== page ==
The Global Wildlife Population is in a Rapid Decline


Animal populations around the world are on the decline and conservationists say it’s happening fast.

“We are losing nature at an alarming and unprecedented rate,” Marco Lambertini, director general of WWF International told CBS News.

The World Wildlife Fund released its Living Planet Report for 2022, which studies the health of the planet and trends in biodiversity.

Overall, the report found a 69 percent decline in monitored wildlife populations globally between 1970 and 2018.

Regionally, Latin America saw the sharpest decrease in animal abundance, with 94 percent drop.

“Monitoring freshwater populations fell by an average 83%. You know, these are huge numbers,” Professor Jon Lovett, chair in Global Challenges, University of Leeds told CBS News.
The biggest threats to biodiversity according to the report are climate change caused by humans and the increase in land used for agriculture.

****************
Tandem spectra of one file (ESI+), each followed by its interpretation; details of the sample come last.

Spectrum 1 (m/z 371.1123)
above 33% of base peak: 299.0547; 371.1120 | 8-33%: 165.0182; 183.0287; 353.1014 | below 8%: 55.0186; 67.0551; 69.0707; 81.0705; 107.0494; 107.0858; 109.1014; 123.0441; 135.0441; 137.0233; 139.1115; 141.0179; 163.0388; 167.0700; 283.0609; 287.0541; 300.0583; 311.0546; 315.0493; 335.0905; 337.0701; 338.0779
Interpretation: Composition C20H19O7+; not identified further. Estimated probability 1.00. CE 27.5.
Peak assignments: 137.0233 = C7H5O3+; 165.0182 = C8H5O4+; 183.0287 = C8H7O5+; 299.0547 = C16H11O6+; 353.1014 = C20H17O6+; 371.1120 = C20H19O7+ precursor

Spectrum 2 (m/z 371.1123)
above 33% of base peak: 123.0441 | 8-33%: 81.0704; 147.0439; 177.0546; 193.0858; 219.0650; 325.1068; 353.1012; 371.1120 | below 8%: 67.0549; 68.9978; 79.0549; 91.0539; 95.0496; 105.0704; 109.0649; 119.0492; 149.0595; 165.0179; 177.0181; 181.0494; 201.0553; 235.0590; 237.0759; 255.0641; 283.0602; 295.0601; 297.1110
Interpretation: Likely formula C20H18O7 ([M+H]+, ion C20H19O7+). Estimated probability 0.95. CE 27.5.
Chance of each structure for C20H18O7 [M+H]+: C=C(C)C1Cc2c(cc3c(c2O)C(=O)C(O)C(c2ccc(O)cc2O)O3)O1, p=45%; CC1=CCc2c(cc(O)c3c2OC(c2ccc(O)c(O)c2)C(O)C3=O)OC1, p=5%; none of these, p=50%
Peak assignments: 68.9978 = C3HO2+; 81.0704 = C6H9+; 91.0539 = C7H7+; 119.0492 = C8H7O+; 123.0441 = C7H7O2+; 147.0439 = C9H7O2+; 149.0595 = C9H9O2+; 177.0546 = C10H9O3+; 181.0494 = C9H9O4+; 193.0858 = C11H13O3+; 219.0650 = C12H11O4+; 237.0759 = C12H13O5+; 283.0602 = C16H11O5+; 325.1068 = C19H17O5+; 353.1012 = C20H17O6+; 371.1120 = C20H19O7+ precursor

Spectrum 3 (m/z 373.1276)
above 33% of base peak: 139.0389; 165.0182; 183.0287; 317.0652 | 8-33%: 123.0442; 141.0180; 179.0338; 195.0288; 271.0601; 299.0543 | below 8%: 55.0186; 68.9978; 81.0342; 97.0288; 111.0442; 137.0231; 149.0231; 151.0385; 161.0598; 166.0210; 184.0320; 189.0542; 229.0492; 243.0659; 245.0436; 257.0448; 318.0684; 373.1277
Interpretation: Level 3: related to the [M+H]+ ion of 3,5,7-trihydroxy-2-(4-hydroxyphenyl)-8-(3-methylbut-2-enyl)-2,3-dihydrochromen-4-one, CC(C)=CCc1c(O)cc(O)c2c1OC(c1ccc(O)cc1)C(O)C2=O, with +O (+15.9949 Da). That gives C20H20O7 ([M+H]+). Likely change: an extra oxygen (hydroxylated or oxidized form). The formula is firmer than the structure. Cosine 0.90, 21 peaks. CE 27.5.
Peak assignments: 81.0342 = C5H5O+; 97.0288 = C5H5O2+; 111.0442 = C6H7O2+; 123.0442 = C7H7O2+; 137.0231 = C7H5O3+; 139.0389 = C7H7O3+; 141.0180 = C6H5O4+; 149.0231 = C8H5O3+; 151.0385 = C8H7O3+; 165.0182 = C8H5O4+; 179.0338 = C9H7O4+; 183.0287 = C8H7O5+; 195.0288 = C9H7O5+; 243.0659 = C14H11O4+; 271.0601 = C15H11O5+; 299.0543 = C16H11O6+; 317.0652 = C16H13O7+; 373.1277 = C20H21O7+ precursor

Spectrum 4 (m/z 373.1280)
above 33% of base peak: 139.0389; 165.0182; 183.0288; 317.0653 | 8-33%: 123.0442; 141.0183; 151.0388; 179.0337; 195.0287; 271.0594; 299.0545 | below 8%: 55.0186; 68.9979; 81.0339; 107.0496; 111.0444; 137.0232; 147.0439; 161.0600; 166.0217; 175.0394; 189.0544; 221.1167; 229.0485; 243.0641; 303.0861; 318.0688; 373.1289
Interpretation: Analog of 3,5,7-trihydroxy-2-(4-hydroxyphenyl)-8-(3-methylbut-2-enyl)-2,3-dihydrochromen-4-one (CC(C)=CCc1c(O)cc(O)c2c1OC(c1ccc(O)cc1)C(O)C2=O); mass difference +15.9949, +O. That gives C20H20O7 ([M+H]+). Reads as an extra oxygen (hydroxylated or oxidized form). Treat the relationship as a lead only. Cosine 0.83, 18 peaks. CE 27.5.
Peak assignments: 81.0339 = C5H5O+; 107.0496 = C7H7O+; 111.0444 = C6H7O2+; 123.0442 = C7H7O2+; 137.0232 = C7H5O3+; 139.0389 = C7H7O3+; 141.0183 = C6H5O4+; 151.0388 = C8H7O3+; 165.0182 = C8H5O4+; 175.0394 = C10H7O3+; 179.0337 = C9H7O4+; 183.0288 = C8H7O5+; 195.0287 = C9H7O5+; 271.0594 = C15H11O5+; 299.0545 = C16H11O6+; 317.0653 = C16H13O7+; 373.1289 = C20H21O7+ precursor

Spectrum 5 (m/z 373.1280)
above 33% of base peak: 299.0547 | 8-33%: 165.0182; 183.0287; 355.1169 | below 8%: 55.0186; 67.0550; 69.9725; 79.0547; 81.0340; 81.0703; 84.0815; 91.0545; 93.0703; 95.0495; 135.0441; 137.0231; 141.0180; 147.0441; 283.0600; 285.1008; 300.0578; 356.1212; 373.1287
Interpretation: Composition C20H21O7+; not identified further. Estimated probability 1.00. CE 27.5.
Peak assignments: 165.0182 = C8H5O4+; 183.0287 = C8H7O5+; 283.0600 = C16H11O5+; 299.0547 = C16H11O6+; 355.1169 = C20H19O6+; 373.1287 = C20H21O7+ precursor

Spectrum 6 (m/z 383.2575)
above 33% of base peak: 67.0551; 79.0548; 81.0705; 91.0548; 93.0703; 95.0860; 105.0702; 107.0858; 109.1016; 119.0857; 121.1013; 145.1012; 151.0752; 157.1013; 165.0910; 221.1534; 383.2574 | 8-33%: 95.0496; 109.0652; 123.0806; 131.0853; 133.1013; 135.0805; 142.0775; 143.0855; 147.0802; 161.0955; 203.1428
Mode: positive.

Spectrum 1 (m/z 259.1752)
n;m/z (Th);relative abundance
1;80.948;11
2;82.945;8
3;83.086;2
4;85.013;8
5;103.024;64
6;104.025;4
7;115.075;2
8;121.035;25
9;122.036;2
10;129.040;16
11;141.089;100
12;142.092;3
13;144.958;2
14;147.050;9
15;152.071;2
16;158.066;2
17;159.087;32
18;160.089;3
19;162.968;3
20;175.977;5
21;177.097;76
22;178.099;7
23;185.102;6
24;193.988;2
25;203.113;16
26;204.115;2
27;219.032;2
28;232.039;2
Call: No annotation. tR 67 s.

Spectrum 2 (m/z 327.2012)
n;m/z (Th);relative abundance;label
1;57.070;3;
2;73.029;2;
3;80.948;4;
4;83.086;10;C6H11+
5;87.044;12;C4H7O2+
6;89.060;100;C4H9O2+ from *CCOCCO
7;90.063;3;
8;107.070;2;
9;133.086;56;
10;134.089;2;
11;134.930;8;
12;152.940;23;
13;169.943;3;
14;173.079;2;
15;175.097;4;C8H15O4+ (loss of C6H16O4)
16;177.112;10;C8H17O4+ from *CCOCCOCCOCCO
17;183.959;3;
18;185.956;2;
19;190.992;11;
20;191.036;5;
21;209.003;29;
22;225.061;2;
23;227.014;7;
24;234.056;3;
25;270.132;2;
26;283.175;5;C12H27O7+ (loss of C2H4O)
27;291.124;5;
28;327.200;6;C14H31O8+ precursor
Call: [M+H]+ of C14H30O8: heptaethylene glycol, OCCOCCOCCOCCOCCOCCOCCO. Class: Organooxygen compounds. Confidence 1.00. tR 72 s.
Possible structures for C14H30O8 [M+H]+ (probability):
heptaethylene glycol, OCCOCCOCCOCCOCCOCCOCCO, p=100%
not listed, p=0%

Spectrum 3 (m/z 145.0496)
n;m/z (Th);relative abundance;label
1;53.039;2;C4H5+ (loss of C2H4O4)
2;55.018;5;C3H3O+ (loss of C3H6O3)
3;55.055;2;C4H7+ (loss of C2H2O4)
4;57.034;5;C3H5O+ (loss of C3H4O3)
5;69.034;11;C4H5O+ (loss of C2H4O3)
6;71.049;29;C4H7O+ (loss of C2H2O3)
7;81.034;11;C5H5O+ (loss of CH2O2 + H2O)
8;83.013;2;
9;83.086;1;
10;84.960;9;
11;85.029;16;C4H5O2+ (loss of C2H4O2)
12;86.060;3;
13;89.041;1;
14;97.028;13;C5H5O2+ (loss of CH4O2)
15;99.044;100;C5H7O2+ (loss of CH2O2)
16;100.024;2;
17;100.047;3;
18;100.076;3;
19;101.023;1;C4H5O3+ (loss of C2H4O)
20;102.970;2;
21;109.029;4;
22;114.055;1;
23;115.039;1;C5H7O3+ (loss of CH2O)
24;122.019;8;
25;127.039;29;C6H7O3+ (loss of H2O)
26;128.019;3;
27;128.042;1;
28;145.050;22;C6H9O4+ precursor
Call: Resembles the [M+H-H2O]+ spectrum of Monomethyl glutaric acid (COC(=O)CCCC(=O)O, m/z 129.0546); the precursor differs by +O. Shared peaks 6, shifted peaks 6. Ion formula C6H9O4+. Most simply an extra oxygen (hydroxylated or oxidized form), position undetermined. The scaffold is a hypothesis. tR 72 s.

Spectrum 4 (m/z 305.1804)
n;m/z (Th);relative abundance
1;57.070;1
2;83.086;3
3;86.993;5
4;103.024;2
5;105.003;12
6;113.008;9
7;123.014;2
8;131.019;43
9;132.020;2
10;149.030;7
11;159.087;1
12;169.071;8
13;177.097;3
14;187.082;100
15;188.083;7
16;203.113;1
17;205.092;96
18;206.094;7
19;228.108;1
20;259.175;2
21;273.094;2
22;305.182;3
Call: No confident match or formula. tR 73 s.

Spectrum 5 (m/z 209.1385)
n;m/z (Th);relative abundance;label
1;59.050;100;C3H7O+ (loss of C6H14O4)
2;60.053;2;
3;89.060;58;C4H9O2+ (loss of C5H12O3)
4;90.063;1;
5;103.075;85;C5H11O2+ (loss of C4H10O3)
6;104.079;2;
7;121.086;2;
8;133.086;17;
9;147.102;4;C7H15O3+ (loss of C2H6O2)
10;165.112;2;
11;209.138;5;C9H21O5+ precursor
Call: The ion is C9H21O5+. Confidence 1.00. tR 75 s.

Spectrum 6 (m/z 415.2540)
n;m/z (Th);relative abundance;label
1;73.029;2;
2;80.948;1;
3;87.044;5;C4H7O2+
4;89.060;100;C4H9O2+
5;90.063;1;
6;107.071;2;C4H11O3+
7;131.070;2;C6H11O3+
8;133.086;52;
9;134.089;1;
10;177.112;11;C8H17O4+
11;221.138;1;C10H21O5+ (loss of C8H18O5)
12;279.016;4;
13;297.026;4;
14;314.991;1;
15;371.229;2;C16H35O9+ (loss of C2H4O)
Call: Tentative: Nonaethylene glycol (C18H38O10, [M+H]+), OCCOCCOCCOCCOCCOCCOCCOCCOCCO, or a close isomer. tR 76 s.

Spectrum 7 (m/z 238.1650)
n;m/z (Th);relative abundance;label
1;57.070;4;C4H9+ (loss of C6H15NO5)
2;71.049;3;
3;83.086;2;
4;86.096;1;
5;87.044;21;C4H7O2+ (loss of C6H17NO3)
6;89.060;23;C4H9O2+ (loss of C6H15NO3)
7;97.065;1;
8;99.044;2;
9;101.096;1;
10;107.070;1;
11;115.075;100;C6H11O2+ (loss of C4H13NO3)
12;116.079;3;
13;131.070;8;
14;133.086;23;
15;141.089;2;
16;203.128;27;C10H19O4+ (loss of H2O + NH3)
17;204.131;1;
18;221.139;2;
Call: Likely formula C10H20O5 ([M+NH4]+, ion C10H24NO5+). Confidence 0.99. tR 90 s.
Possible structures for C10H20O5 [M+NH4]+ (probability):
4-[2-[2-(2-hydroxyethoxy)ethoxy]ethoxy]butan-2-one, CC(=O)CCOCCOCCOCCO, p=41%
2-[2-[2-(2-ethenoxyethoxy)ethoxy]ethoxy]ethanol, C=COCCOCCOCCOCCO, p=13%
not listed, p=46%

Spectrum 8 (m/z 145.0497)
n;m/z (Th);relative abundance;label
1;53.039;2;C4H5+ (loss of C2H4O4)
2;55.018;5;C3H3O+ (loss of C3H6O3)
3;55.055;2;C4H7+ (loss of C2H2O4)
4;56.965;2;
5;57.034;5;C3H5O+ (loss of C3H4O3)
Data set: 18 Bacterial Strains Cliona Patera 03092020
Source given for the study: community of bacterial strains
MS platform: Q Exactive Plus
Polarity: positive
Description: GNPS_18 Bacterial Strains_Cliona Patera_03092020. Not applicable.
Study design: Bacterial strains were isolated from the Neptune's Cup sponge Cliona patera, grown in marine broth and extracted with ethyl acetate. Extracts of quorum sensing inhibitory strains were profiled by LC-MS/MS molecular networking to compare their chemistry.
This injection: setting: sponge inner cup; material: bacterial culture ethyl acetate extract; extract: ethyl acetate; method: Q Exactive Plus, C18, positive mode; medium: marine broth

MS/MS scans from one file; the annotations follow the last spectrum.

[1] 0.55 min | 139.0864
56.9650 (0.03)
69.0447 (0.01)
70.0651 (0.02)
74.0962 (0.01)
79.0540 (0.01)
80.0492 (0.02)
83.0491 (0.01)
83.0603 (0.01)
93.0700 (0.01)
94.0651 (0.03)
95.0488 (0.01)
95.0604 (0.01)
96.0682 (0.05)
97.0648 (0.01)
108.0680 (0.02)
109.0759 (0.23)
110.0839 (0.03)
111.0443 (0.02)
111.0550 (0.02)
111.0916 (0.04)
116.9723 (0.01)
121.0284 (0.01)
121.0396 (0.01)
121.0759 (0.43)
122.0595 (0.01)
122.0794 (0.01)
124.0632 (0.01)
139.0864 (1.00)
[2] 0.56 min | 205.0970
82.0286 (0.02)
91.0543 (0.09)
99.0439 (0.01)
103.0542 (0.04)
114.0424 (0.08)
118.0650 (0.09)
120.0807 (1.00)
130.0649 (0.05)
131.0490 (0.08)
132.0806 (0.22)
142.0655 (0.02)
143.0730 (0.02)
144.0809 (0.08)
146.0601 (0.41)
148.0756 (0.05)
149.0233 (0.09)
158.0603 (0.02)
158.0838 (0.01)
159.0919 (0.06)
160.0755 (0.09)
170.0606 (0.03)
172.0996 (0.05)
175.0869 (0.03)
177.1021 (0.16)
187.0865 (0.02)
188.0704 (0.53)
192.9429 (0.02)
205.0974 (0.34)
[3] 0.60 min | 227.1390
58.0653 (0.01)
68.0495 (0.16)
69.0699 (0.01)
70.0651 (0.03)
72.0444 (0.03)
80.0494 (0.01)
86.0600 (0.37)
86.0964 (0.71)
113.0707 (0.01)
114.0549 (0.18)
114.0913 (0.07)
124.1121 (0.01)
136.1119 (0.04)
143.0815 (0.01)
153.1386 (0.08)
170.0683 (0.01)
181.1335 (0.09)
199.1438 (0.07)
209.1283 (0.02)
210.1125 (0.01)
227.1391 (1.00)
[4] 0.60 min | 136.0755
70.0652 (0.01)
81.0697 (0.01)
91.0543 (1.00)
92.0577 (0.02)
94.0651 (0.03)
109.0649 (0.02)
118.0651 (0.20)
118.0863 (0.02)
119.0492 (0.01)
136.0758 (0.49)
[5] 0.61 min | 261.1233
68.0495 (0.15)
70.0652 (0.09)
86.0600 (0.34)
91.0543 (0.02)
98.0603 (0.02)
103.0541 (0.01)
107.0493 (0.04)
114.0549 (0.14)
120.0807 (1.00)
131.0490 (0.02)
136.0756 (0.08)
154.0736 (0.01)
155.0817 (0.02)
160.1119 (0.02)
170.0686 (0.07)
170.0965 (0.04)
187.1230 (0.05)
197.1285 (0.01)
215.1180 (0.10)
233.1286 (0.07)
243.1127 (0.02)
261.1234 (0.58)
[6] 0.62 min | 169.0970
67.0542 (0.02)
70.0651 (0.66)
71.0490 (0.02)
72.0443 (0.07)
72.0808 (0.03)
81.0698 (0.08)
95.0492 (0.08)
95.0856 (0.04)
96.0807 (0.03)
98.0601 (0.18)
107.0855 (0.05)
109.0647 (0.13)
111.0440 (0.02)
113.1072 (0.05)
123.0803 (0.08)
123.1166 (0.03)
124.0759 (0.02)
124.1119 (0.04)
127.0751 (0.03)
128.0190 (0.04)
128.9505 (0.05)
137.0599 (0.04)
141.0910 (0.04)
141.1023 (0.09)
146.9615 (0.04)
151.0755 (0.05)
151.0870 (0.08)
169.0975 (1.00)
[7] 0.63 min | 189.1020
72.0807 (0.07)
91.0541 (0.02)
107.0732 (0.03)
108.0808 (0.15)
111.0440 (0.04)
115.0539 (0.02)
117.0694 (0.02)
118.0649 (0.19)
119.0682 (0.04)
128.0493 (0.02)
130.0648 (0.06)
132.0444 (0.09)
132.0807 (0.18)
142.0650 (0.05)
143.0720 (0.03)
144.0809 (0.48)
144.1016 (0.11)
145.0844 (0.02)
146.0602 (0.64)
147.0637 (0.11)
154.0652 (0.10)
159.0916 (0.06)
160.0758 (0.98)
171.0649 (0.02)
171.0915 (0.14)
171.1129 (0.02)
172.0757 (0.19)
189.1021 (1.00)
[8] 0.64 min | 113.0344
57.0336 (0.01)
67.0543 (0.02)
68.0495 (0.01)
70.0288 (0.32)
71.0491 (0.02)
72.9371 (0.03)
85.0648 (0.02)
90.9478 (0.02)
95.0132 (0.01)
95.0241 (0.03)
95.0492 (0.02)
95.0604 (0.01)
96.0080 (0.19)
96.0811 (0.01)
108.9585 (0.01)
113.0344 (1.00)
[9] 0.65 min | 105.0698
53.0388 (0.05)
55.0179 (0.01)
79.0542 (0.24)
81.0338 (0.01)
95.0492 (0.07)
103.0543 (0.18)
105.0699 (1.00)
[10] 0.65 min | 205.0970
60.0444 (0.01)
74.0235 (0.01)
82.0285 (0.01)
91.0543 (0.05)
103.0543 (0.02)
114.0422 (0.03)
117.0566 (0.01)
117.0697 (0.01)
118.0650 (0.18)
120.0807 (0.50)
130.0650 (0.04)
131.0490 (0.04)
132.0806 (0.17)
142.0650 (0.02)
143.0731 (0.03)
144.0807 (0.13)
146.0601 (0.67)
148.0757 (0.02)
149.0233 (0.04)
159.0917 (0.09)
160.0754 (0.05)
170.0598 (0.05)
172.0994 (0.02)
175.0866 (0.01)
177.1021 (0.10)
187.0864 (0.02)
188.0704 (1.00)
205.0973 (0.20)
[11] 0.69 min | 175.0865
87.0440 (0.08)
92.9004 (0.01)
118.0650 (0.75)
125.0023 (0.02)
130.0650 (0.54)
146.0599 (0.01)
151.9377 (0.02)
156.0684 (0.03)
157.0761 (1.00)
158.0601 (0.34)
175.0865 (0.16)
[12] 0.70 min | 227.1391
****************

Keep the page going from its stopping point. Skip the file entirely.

The WWF says efforts to revive some species have proven successful, but it’s going to take a global effort to transition to a nature-positive future.

“So, where communities care, big things are happening. And so, one of the big hopes moving forward, is that we have more action across the globe to protect the species of the planet,”CBS News interviewed Dr. Rebecca Shaw, WWF.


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